38 Resource competition Consider two species competing for a single food resource, X. For each species, R 0 is a function of X., and at equilibrium, R 0 =1. Thus equilibrium coexistence is unlikely. Idea behind competitive exclusion principle

39 Resource competition Consider two species competing for a single food resource, X. For each species, R 0 is a function of X., and at equilibrium, R 0 =1. Thus equilibrium coexistence is unlikely. Idea behind competitive exclusion principle (CEP) Coexistence at equilibrium of N species requires N resources

40 Theory behind CEP is sound David Tilman (1977) Resource Competition between Plankton Algae: An Experimental and Theoretical Approach. Ecology, 58, algal species, 2 substrates (P and Si); Described by Droop model (evolutionary ancestor of DEB) Chemostat dynamics + labe experiments Field data from Lake Michigan LAB LAKE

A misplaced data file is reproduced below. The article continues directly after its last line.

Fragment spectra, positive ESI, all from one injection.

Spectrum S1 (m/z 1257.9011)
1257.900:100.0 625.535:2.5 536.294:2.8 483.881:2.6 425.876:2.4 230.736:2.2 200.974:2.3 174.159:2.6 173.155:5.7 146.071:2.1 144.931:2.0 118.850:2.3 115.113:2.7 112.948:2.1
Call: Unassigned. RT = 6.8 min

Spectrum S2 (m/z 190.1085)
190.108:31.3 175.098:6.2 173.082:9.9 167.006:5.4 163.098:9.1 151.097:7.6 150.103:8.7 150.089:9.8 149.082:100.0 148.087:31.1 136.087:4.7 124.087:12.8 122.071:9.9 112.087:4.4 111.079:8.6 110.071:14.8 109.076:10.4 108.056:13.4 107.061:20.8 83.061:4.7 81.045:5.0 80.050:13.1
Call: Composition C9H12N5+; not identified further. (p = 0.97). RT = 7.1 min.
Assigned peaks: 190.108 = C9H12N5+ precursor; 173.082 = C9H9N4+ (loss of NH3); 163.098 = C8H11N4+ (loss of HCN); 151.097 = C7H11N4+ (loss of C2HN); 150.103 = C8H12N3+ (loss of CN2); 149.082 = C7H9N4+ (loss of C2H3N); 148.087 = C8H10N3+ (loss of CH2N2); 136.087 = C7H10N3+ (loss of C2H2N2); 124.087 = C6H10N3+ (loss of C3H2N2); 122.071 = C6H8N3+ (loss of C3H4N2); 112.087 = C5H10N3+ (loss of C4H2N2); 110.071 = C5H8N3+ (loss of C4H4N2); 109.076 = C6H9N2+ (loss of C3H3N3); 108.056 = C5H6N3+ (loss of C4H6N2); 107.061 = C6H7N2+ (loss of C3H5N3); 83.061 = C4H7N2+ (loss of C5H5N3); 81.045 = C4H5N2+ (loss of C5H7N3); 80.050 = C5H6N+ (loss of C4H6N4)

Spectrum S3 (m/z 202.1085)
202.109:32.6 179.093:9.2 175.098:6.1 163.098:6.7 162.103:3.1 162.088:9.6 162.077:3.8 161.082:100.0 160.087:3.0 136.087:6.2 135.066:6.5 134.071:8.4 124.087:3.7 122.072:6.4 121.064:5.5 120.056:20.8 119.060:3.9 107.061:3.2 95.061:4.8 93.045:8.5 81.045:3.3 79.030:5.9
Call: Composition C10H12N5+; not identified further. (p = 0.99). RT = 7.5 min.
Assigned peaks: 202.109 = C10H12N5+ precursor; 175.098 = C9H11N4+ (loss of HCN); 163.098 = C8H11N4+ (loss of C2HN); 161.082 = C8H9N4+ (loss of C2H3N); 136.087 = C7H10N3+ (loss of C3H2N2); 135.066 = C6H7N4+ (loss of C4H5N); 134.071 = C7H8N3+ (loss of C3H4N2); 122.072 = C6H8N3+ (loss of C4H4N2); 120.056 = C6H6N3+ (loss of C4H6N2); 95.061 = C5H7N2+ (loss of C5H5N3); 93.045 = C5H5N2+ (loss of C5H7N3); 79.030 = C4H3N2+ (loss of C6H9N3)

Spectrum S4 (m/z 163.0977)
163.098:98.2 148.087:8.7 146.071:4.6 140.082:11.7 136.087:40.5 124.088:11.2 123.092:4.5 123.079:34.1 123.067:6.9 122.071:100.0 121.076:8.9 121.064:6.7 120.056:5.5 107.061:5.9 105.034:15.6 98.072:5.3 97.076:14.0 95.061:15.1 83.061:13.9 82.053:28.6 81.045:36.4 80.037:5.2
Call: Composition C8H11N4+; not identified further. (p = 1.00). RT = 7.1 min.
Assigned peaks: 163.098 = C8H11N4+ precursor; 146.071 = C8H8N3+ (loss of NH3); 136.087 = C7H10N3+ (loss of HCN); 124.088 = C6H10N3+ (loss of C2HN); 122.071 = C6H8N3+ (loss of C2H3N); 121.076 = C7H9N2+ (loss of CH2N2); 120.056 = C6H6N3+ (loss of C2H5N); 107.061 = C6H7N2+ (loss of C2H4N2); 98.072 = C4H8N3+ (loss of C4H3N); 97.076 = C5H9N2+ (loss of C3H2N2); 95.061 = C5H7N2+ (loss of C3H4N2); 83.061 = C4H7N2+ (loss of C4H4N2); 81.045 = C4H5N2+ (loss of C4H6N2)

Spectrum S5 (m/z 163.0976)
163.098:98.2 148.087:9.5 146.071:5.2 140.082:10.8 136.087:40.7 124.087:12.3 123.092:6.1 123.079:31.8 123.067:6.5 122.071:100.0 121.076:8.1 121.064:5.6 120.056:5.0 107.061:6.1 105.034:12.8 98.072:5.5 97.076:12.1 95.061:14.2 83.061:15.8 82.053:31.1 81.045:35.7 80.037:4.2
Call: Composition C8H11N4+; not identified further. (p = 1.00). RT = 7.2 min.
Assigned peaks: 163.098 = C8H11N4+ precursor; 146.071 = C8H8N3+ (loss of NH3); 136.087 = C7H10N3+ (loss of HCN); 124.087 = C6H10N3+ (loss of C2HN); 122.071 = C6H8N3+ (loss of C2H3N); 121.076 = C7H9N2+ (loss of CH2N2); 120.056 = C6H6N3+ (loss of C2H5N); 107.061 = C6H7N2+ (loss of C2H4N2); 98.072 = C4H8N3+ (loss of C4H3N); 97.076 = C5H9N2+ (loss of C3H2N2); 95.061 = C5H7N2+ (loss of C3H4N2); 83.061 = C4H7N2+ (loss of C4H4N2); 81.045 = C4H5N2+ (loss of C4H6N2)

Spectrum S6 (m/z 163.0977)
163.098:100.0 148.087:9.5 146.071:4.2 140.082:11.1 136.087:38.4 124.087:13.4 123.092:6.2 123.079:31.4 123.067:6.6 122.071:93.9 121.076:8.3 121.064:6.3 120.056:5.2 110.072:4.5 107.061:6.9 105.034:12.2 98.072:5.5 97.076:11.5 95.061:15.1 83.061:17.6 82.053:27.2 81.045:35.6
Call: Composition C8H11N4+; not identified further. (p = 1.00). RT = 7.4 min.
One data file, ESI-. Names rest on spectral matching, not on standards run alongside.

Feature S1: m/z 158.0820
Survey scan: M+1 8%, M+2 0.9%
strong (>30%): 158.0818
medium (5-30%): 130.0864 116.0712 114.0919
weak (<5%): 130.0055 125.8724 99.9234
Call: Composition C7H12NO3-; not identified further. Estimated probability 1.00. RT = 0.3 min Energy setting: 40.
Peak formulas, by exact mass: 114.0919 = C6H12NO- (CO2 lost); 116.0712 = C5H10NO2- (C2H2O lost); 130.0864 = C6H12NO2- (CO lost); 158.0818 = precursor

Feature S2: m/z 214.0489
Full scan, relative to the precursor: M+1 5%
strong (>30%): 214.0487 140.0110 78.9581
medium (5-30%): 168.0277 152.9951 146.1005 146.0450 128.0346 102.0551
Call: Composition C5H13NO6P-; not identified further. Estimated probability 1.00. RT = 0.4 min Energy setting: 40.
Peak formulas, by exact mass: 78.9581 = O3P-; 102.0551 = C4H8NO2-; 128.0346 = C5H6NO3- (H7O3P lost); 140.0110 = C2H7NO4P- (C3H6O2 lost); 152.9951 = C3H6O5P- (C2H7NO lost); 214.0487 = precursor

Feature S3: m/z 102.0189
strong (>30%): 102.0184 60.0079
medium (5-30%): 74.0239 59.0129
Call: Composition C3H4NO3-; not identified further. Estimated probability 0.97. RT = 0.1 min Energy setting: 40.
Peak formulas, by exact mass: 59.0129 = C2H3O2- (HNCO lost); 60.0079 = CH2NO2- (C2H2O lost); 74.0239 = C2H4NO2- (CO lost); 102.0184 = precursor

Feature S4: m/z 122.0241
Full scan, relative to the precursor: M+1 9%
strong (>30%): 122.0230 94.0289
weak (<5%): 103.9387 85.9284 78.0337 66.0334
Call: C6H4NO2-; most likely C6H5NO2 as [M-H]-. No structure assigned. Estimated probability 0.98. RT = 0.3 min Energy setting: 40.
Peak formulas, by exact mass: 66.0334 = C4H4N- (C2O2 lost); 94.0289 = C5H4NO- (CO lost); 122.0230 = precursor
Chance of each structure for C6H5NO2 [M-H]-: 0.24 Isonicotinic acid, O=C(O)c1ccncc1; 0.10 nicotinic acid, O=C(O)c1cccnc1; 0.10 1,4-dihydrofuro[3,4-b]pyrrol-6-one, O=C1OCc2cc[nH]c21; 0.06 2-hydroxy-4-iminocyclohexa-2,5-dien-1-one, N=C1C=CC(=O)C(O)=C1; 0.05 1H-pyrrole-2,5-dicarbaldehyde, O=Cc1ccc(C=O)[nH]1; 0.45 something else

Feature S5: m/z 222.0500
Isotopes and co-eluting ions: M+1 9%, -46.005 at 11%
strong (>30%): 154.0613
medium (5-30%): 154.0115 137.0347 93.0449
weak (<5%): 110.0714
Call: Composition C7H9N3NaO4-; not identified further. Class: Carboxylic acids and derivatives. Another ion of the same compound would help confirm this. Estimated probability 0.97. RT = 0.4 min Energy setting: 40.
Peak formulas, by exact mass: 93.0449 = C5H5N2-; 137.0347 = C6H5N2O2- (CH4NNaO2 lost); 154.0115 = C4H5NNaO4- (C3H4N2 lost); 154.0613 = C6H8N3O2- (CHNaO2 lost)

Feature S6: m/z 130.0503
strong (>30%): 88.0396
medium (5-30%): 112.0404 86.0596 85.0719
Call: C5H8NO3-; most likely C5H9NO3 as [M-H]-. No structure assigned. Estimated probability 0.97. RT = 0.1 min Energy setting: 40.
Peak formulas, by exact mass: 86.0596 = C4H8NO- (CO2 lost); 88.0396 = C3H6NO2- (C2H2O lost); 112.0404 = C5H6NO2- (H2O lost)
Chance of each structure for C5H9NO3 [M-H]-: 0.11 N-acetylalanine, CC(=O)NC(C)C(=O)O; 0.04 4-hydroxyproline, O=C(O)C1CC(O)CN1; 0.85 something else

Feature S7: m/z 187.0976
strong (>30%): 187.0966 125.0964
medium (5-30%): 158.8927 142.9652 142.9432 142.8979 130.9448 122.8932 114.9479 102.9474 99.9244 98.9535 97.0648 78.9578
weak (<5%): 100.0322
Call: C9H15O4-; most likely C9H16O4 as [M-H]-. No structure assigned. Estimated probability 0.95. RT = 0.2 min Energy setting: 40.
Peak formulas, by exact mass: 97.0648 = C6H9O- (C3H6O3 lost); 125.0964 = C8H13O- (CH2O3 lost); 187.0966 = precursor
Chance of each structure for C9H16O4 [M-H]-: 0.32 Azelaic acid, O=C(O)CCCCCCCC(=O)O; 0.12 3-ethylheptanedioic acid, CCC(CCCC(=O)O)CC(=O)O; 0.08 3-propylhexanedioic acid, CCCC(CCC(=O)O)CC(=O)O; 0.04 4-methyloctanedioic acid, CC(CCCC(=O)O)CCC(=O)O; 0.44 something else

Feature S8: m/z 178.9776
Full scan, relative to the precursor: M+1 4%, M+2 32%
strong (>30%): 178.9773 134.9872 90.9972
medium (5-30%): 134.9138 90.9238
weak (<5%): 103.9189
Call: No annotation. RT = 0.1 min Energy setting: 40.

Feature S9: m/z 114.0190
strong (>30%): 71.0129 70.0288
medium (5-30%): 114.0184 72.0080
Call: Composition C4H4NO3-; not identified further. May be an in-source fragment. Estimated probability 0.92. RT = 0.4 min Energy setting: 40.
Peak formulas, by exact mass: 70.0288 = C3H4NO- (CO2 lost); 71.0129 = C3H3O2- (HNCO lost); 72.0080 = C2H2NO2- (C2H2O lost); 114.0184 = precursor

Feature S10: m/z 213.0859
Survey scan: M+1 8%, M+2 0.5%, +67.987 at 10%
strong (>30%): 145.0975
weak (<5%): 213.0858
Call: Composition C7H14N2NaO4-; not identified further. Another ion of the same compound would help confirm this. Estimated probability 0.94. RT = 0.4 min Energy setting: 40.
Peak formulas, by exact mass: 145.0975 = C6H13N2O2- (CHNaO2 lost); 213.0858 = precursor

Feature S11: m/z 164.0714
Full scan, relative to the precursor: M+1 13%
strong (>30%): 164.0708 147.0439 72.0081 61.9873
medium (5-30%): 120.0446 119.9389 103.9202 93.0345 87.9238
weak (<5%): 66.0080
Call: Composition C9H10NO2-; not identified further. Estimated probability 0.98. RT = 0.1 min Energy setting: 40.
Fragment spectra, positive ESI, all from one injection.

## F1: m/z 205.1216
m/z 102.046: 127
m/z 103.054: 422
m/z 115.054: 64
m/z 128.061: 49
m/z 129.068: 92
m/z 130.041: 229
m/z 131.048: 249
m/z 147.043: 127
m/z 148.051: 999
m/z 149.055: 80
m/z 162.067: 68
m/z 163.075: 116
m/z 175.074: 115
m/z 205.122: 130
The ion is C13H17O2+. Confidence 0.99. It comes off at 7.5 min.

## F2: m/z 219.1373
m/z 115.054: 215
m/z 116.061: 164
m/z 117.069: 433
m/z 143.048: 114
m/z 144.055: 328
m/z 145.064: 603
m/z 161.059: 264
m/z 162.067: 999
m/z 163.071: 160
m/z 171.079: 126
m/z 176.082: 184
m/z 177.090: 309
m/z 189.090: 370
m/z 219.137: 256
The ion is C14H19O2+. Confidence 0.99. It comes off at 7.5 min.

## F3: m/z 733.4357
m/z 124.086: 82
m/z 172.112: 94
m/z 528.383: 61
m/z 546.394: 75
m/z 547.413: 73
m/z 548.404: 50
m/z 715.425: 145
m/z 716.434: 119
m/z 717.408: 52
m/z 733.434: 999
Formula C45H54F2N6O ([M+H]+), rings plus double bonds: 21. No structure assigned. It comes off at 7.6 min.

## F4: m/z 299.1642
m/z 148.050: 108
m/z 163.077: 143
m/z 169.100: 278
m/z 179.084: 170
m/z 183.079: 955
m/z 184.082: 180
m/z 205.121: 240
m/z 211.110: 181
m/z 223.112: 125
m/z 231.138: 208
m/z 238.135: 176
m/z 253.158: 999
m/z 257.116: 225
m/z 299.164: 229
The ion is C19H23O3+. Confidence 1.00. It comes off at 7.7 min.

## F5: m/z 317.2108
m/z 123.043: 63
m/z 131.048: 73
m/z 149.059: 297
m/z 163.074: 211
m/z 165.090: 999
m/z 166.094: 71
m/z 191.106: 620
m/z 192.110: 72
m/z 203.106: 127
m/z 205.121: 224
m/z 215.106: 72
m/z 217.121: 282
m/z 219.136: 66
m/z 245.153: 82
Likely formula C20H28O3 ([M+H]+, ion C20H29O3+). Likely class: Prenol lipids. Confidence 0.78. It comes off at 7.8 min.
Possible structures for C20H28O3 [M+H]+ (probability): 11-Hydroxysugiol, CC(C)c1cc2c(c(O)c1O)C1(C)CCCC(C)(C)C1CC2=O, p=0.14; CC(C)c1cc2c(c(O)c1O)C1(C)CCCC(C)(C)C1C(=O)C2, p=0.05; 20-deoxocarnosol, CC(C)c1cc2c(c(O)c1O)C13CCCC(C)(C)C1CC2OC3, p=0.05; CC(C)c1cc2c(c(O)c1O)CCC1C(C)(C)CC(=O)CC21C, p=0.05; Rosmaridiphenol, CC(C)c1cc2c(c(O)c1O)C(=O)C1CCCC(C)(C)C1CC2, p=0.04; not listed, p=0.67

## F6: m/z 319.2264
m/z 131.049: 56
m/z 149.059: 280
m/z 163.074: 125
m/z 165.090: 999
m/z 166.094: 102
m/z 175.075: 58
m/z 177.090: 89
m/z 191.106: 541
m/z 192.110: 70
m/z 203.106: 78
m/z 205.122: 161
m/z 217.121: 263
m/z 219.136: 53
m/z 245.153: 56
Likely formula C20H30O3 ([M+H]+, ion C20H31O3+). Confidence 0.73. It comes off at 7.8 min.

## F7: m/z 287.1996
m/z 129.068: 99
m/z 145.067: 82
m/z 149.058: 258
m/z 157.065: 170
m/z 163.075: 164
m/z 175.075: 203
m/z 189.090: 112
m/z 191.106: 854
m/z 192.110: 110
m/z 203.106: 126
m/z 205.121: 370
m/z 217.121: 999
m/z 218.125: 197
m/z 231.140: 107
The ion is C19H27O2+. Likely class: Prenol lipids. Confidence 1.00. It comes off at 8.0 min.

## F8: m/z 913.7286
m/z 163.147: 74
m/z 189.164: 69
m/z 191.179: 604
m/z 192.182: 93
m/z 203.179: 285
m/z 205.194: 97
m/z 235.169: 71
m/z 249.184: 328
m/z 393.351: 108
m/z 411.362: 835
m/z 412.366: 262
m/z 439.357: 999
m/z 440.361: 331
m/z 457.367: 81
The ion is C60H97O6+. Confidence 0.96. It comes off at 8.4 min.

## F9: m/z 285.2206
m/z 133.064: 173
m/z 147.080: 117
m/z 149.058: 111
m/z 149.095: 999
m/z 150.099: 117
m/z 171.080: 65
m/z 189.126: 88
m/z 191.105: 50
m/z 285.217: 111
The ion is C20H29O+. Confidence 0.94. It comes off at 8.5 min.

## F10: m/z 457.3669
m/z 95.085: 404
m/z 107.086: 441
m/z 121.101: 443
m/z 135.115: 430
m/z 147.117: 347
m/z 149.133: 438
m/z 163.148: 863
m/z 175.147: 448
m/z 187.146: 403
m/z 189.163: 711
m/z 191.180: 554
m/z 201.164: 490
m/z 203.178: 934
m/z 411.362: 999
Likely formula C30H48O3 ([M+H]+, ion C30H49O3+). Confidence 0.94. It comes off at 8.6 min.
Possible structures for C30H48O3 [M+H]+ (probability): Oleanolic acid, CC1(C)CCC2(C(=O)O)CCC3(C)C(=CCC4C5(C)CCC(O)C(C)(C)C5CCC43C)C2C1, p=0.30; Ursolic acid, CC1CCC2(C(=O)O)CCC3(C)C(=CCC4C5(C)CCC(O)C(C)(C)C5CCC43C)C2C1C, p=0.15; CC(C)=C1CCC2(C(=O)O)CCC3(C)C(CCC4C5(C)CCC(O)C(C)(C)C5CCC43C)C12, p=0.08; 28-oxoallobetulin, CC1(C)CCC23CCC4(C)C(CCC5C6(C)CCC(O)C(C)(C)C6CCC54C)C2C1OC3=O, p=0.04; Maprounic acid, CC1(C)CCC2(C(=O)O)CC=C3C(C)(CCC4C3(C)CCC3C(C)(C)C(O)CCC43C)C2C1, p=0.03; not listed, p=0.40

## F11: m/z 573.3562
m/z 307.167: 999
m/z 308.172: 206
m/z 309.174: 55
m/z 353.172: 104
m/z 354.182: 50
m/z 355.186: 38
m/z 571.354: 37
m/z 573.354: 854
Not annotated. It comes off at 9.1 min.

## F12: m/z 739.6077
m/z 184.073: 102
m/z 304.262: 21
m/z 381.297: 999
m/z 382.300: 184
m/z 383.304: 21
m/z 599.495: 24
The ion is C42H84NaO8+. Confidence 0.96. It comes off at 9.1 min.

41 Possible mechanisms for species coexistence DEB3 page 337

42 Bas’s List in bigger print (1) mutual syntrophy, where the fate of one species is directly linked to that of another (2)nutritional `details': The number of substrates is actually large, even if the number of species is small (3)social interaction, which means that feeding rate is no longer a function of food availability only (4)spatial structure: extinction is typically local only and followed by immigration from neighbouring patches; (5) temporal structure

43 SYNTROPHIC SYMBIOSIS INTEGRATIONFULLY MERGEDFREE LIVING MUTUAL EXCHANGE OF PRODUCTS CORALS

44 FREE LIVING HOST

45 FREE LIVING SYMBIONT

46 ENDOSYMBIOSIS SHARING THE SURPLUS HOST RECEIVES PHOTOSYNTHATE SYMBIONT CANNOT USE SYMBIONT RECEIVES NITROGEN HOST CANNOT USE